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Home / Opinion / Stop the hate against Rhea Chakraborty

Stop the hate against Rhea Chakraborty

Readers' Speak: Justice for incarcerated, ailing poet Varavara Rao; Indian prison infrastructure
Rhea Chakraborty
Rhea Chakraborty
Telegraph file photo

The Telegraph   |   Published 21.07.20, 01:26 AM

Sir — The demise of Sushant Singh Rajput has led to a lot of debate on privilege and nepotism in Bollywood. However, there were instances in which the ire was taken beyond limits. One of the people who have been in the line of fire is Rajput’s former partner, Rhea Chakraborty, who revealed that she has received rape and death threats on social media. She has since registered a first information report against two unknown people. While the outpouring of grief is understandable, it is alarming that people are resorting to violent threats. Strict laws against cybercrime must be put in place to counter such behaviour.

Ananya Raj,
Mumbai

Endangered lives

Sir — It was unfortunate to hear that the revolutionary poet, Varavara Rao, tested positive for Covid-19 while being incarcerated and is suffering from other ailments as well (“Days after outcry, Varavara positive”, July 17). His family had been requesting his release from prison — he was arrested in 2018 for his alleged involvement in the Bhima-Koregaon case — on account of his ill health so that he could be provided necessary medical attention. 

While it was encouraging to hear that Rao had been admitted to J.J. Hospital in Mumbai — he has since been shifted to Nanavati Hospital for neurological treatment — from Taloja Central Prison, Rao’s imprisonment, the denial of bail and his subsequent hospitalization cannot be viewed in isolation from his life-long struggle to advance the cause of justice. The 79-year-old activist has been an indefatigable champion of the poor all his life. His oeuvre reflects his dedicated opposition to the systems, relations and social conditions that exploit the vulnerable. Rao has been steadfast in advocating radical changes in the established political and social order. His implication in the Elgaar Parishad case and incarceration have been alleged by many to be a calculated move to deny him the opportunity to raise his voice against injustice. 

Poets and revolutionaries hold up the mirror to society in ways that others are often unable to. Rao’s patriotism is reflected in his unrelenting struggle against injustice. It is hoped that the government will release the people’s poet at the earliest as a gesture of goodwill. He should be with his family in this trying time and have his medical needs taken care of.  

G. David Milton,
Maruthancode, Tamil Nadu

Sir — The plea by the wife and daughters of Varavara Rao to release the activist from prison was heartbreaking to hear. The Hyderabad-based revolutionary poet and other eminent rights activists have been languishing in jail for more than two years for their alleged involvement in the Bhima-Koregaon violence in 2018. Rao’s family earlier revealed that their last conversation with him indicated that his health conditions have deteriorated severely, showing signs of delirium and loss of memory. While their repeated appeal to the Maharashtra and Central governments to release Rao on bail has not borne fruit, he was shifted to a hospital after having tested positive for the novel coronavirus.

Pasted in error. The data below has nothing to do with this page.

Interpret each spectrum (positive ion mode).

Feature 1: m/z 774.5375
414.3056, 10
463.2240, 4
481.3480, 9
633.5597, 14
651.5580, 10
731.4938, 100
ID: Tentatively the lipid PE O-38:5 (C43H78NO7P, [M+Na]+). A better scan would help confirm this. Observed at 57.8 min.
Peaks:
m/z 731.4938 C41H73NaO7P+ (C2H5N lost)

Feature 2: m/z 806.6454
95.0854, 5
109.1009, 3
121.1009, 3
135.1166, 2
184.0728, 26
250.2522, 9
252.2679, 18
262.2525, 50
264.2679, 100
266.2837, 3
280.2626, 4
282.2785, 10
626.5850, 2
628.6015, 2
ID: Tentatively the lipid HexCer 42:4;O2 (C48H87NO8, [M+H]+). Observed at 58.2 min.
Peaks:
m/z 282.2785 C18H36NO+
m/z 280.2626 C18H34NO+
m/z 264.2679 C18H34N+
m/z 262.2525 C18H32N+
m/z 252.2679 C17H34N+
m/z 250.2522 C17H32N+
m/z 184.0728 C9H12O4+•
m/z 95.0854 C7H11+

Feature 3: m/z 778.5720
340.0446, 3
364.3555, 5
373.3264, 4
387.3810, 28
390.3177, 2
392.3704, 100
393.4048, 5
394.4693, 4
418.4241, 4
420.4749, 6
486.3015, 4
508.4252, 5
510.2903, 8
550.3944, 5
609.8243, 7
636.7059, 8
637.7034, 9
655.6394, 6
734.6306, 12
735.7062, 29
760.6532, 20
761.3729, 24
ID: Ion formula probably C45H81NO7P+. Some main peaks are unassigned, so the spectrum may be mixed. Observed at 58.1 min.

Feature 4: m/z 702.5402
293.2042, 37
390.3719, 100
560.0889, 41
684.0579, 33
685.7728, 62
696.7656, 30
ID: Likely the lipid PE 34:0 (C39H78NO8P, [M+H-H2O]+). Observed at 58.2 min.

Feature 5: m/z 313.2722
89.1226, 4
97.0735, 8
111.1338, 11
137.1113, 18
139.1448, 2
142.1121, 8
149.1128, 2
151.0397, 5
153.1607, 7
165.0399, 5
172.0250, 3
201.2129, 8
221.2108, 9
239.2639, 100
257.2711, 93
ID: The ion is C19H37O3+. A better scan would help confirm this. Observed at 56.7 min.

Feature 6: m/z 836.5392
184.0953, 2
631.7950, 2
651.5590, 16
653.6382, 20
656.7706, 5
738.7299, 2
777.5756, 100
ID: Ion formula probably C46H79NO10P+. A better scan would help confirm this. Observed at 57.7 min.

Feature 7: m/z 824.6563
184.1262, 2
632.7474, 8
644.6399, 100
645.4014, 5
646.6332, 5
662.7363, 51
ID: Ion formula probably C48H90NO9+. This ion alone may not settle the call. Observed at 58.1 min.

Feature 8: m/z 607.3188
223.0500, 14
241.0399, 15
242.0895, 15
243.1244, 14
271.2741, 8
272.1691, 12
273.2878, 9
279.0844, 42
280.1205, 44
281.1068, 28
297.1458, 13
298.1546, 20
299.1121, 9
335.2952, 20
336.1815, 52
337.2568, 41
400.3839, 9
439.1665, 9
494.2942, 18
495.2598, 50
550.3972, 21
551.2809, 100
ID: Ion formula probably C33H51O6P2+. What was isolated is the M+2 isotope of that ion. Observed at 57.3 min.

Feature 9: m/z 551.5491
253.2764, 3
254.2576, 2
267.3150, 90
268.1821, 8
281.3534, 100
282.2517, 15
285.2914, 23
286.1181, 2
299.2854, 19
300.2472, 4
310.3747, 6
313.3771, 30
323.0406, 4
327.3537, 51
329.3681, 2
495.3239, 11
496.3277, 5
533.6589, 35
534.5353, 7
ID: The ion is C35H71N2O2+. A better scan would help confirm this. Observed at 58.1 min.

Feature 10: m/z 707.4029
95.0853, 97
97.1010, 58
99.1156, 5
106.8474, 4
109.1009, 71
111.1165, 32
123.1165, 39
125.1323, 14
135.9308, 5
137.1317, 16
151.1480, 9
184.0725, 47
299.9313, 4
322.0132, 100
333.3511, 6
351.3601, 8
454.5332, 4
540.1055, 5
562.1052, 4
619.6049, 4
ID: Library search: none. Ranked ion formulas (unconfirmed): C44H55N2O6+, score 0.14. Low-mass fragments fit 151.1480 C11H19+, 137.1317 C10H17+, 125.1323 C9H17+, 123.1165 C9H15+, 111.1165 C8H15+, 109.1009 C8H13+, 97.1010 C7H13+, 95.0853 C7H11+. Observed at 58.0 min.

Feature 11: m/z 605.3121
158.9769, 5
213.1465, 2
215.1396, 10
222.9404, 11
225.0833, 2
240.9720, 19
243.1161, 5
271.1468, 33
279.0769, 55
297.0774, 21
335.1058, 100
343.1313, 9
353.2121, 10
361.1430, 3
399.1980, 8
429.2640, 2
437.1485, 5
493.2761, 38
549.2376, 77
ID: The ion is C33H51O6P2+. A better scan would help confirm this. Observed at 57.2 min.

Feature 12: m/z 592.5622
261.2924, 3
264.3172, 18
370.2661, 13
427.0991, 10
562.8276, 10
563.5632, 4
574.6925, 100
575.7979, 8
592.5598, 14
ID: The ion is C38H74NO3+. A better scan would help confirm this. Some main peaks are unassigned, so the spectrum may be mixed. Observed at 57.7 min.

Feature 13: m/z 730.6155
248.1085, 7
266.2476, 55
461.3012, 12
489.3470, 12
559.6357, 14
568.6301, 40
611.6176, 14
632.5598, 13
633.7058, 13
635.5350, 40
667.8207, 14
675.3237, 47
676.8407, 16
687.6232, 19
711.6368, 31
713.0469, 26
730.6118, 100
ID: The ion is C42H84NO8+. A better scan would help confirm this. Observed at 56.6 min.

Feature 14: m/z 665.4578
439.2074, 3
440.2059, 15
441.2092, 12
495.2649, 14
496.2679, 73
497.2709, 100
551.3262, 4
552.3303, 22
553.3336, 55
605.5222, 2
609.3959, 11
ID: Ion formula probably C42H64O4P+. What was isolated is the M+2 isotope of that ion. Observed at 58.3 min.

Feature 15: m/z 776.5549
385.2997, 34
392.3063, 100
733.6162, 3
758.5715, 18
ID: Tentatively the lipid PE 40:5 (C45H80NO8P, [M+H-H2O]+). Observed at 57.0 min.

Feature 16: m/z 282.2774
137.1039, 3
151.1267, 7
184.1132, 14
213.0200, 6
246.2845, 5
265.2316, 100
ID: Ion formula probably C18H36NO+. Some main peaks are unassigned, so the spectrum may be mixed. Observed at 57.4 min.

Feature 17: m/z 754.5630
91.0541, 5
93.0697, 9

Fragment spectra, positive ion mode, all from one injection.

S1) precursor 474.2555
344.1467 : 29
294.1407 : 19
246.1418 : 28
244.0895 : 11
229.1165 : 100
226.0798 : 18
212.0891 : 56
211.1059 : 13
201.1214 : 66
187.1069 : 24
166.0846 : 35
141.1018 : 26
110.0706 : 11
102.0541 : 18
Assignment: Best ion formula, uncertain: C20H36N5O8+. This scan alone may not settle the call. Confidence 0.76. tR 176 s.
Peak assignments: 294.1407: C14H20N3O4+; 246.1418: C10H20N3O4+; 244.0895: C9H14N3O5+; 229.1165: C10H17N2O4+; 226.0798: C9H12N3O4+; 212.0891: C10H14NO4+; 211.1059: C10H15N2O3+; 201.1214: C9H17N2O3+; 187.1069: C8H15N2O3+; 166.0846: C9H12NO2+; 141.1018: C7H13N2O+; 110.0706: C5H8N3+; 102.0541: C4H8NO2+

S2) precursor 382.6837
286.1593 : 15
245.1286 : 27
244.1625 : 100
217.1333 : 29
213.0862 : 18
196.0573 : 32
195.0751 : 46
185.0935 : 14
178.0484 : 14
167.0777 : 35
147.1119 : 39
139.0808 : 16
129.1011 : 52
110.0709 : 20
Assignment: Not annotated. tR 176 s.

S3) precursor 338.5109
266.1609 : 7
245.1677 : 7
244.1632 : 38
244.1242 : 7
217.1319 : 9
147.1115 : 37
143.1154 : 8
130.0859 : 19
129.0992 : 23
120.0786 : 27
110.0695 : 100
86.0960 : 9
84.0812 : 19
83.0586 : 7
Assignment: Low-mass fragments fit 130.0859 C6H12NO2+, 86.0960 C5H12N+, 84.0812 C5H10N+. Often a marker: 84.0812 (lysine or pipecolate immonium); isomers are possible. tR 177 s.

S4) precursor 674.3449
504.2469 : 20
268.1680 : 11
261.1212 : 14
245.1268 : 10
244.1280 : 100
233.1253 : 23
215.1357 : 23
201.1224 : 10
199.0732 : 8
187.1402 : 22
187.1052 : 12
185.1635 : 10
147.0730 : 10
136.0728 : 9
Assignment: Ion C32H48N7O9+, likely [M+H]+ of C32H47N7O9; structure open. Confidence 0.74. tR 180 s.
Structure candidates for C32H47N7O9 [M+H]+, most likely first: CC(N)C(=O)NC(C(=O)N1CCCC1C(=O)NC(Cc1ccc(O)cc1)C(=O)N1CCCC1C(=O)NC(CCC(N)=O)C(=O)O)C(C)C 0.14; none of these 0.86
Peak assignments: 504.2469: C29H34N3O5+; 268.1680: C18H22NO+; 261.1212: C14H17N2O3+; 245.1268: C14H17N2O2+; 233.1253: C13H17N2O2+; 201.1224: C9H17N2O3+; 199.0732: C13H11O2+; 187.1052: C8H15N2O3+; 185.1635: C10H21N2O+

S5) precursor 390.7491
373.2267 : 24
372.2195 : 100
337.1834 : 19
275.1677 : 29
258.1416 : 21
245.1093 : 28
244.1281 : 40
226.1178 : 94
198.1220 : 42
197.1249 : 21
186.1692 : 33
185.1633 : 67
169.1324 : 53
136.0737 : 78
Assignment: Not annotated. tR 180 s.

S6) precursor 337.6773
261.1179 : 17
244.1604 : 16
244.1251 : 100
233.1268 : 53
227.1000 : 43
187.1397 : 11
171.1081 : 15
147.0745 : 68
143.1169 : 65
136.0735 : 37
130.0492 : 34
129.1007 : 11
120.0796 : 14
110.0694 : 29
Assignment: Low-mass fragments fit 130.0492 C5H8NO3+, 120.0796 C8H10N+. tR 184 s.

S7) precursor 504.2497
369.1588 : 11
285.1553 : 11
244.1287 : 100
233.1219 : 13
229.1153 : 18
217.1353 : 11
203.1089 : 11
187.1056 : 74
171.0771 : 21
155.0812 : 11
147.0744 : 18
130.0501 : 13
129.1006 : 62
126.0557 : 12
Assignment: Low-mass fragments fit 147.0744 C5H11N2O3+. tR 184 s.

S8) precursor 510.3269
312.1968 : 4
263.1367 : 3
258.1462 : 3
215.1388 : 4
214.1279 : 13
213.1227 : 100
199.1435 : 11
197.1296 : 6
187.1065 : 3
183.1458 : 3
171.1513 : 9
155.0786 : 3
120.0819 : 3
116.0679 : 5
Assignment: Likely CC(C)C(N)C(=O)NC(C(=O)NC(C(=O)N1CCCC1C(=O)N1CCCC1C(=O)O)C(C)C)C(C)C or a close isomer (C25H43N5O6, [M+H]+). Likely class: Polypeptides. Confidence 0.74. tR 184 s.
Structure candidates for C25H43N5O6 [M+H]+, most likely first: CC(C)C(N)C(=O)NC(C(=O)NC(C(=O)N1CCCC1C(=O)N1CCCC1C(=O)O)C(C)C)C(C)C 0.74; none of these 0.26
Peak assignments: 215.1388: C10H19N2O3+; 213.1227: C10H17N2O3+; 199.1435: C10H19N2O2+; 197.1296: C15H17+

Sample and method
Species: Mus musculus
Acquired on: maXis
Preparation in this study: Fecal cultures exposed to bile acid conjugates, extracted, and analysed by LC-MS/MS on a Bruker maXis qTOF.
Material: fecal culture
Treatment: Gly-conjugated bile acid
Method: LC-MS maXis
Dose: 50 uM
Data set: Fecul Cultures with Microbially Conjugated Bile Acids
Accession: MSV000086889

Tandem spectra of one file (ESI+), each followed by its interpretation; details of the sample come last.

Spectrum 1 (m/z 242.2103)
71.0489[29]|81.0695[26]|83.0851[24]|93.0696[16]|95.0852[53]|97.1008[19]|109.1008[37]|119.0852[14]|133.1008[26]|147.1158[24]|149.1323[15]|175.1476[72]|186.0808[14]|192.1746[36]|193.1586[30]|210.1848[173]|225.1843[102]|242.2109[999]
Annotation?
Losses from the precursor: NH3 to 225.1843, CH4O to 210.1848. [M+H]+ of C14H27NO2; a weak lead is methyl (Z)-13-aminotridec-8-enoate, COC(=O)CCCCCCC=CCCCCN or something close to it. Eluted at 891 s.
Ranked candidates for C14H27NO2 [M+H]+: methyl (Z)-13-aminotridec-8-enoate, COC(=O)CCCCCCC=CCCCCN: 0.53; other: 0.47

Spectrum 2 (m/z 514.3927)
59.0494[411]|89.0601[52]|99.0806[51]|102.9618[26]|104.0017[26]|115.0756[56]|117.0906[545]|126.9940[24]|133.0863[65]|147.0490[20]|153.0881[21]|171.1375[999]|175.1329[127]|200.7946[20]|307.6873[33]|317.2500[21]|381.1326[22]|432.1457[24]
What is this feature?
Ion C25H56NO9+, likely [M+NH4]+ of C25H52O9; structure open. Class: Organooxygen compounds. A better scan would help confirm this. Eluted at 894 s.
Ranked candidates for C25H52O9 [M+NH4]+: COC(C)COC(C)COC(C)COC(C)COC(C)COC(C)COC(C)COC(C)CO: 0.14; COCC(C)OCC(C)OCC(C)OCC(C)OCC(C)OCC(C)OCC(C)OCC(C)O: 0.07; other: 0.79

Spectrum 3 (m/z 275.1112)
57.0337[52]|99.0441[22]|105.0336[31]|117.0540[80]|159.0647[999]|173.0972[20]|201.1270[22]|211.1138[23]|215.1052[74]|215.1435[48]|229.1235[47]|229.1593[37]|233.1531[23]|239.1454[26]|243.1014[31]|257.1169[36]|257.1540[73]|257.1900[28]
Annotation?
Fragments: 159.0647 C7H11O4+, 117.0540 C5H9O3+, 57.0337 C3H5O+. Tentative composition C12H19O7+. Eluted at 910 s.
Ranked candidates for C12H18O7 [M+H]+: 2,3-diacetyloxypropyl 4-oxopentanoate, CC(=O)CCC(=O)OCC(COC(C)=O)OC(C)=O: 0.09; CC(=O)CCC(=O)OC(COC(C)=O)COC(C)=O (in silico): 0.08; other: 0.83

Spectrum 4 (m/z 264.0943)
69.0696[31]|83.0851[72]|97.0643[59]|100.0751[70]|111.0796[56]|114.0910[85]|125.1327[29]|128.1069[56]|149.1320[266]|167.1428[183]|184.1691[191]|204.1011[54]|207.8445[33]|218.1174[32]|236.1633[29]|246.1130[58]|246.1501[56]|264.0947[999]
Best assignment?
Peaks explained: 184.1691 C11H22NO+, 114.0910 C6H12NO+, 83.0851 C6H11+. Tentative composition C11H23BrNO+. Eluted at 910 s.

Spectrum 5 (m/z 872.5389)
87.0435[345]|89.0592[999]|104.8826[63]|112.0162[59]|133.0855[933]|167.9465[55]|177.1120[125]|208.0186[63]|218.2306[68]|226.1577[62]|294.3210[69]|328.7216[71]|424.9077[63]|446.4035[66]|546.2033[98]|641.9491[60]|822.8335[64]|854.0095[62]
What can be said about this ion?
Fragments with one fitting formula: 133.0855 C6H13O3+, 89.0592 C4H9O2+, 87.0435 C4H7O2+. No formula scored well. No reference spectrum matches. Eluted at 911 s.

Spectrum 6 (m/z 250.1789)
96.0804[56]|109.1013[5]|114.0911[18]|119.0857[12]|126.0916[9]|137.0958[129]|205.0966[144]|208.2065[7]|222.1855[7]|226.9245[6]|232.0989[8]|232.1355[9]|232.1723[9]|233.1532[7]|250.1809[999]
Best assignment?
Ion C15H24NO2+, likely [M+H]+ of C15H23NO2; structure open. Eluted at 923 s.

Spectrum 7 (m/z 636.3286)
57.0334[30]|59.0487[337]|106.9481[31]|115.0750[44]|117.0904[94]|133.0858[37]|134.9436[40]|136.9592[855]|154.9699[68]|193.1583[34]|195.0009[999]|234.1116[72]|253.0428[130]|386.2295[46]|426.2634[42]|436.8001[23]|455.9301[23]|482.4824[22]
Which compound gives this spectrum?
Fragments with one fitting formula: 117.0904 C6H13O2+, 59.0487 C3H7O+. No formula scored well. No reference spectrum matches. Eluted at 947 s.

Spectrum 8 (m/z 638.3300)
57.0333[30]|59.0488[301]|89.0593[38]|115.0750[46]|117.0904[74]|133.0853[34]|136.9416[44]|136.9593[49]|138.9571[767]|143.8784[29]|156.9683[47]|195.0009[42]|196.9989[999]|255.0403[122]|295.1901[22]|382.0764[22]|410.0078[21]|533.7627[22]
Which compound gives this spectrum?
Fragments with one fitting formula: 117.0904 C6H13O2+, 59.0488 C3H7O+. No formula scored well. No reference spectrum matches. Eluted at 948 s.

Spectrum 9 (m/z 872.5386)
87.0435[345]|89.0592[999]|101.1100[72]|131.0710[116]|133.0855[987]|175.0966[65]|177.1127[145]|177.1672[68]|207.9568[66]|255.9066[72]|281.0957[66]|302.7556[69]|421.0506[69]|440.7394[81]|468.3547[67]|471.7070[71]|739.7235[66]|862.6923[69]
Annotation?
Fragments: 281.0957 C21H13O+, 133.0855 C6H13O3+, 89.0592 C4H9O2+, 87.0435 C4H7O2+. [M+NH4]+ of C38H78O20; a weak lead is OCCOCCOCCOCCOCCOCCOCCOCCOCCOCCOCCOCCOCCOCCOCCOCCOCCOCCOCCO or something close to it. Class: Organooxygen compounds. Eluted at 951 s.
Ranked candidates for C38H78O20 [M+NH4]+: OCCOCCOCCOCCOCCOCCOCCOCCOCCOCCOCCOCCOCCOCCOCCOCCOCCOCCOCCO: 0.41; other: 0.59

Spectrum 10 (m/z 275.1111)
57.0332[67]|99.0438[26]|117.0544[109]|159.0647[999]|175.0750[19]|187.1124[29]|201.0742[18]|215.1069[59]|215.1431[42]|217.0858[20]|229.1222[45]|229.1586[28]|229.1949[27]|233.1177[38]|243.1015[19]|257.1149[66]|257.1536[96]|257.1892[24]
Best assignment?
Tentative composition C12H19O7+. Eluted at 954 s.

Recently, Romila Thapar, along with Prabhat Patnaik, Devaki Jain, Maja Daruwala and Satish Deshpande, had appealed to the Maharashtra government to place the 11 activists currently incarcerated in state prisons in connection to the Elgaar Parishad case under house arrest in light of the health risks posed by Covid-19. In June, 500 prominent personalities had penned an open letter requesting the immediate release of activists, including Rao, on bail on humanitarian grounds because of the countrywide spread of the pandemic. 

In recent years, individuals disagreeing with the views of the Bharatiya Janata Party have been arrested on charges of sedition, steadily encroaching upon the people’s right to dissent in a democracy. Unless a nation ensures its citizens’ right to free speech and expression, it cannot call itself a democracy.

Jahar Saha,
Calcutta

Sir — The report, Prison Statistics India, collated by the National Crime Records Bureau is a significant indicator of the condition of prison infrastructure in India. The executive summary of prison statistics in 2018 showed that the total number of national prisons decreased from 1,412 in 2016 to 1,339 in 2018 but the actual capacity increased from 3,80,876 to 3,96,223 with a comparative rise in the number of prisoners calculated at the end of the year. A significant number of these prisoners are undertrials — 3,23,537 out of 4,66,084 in 2018 — who languish in jail for years as a result of the slow pace of justice in our country. As per the report, 1,376 women were undertrial prisoners accompanied by 1,590 children. These figures are alarming. 

In recent years, the number of people who have been detained in prisons has exponentially increased. Many students, academics, poets and journalists, among others, are facing serious charges because of their dissenting opinions. In view of the raging pandemic, many eminent individuals had urged the government to release political prisoners on humanitarian grounds. The fact that Varavara Rao contracted Covid-19 in prison further highlights the importance of releasing them at the earliest. We hope for Rao’s swift recovery. At this moment, speedy bail procedures can save innumerable lives.

Jaspreet Singh,
Patiala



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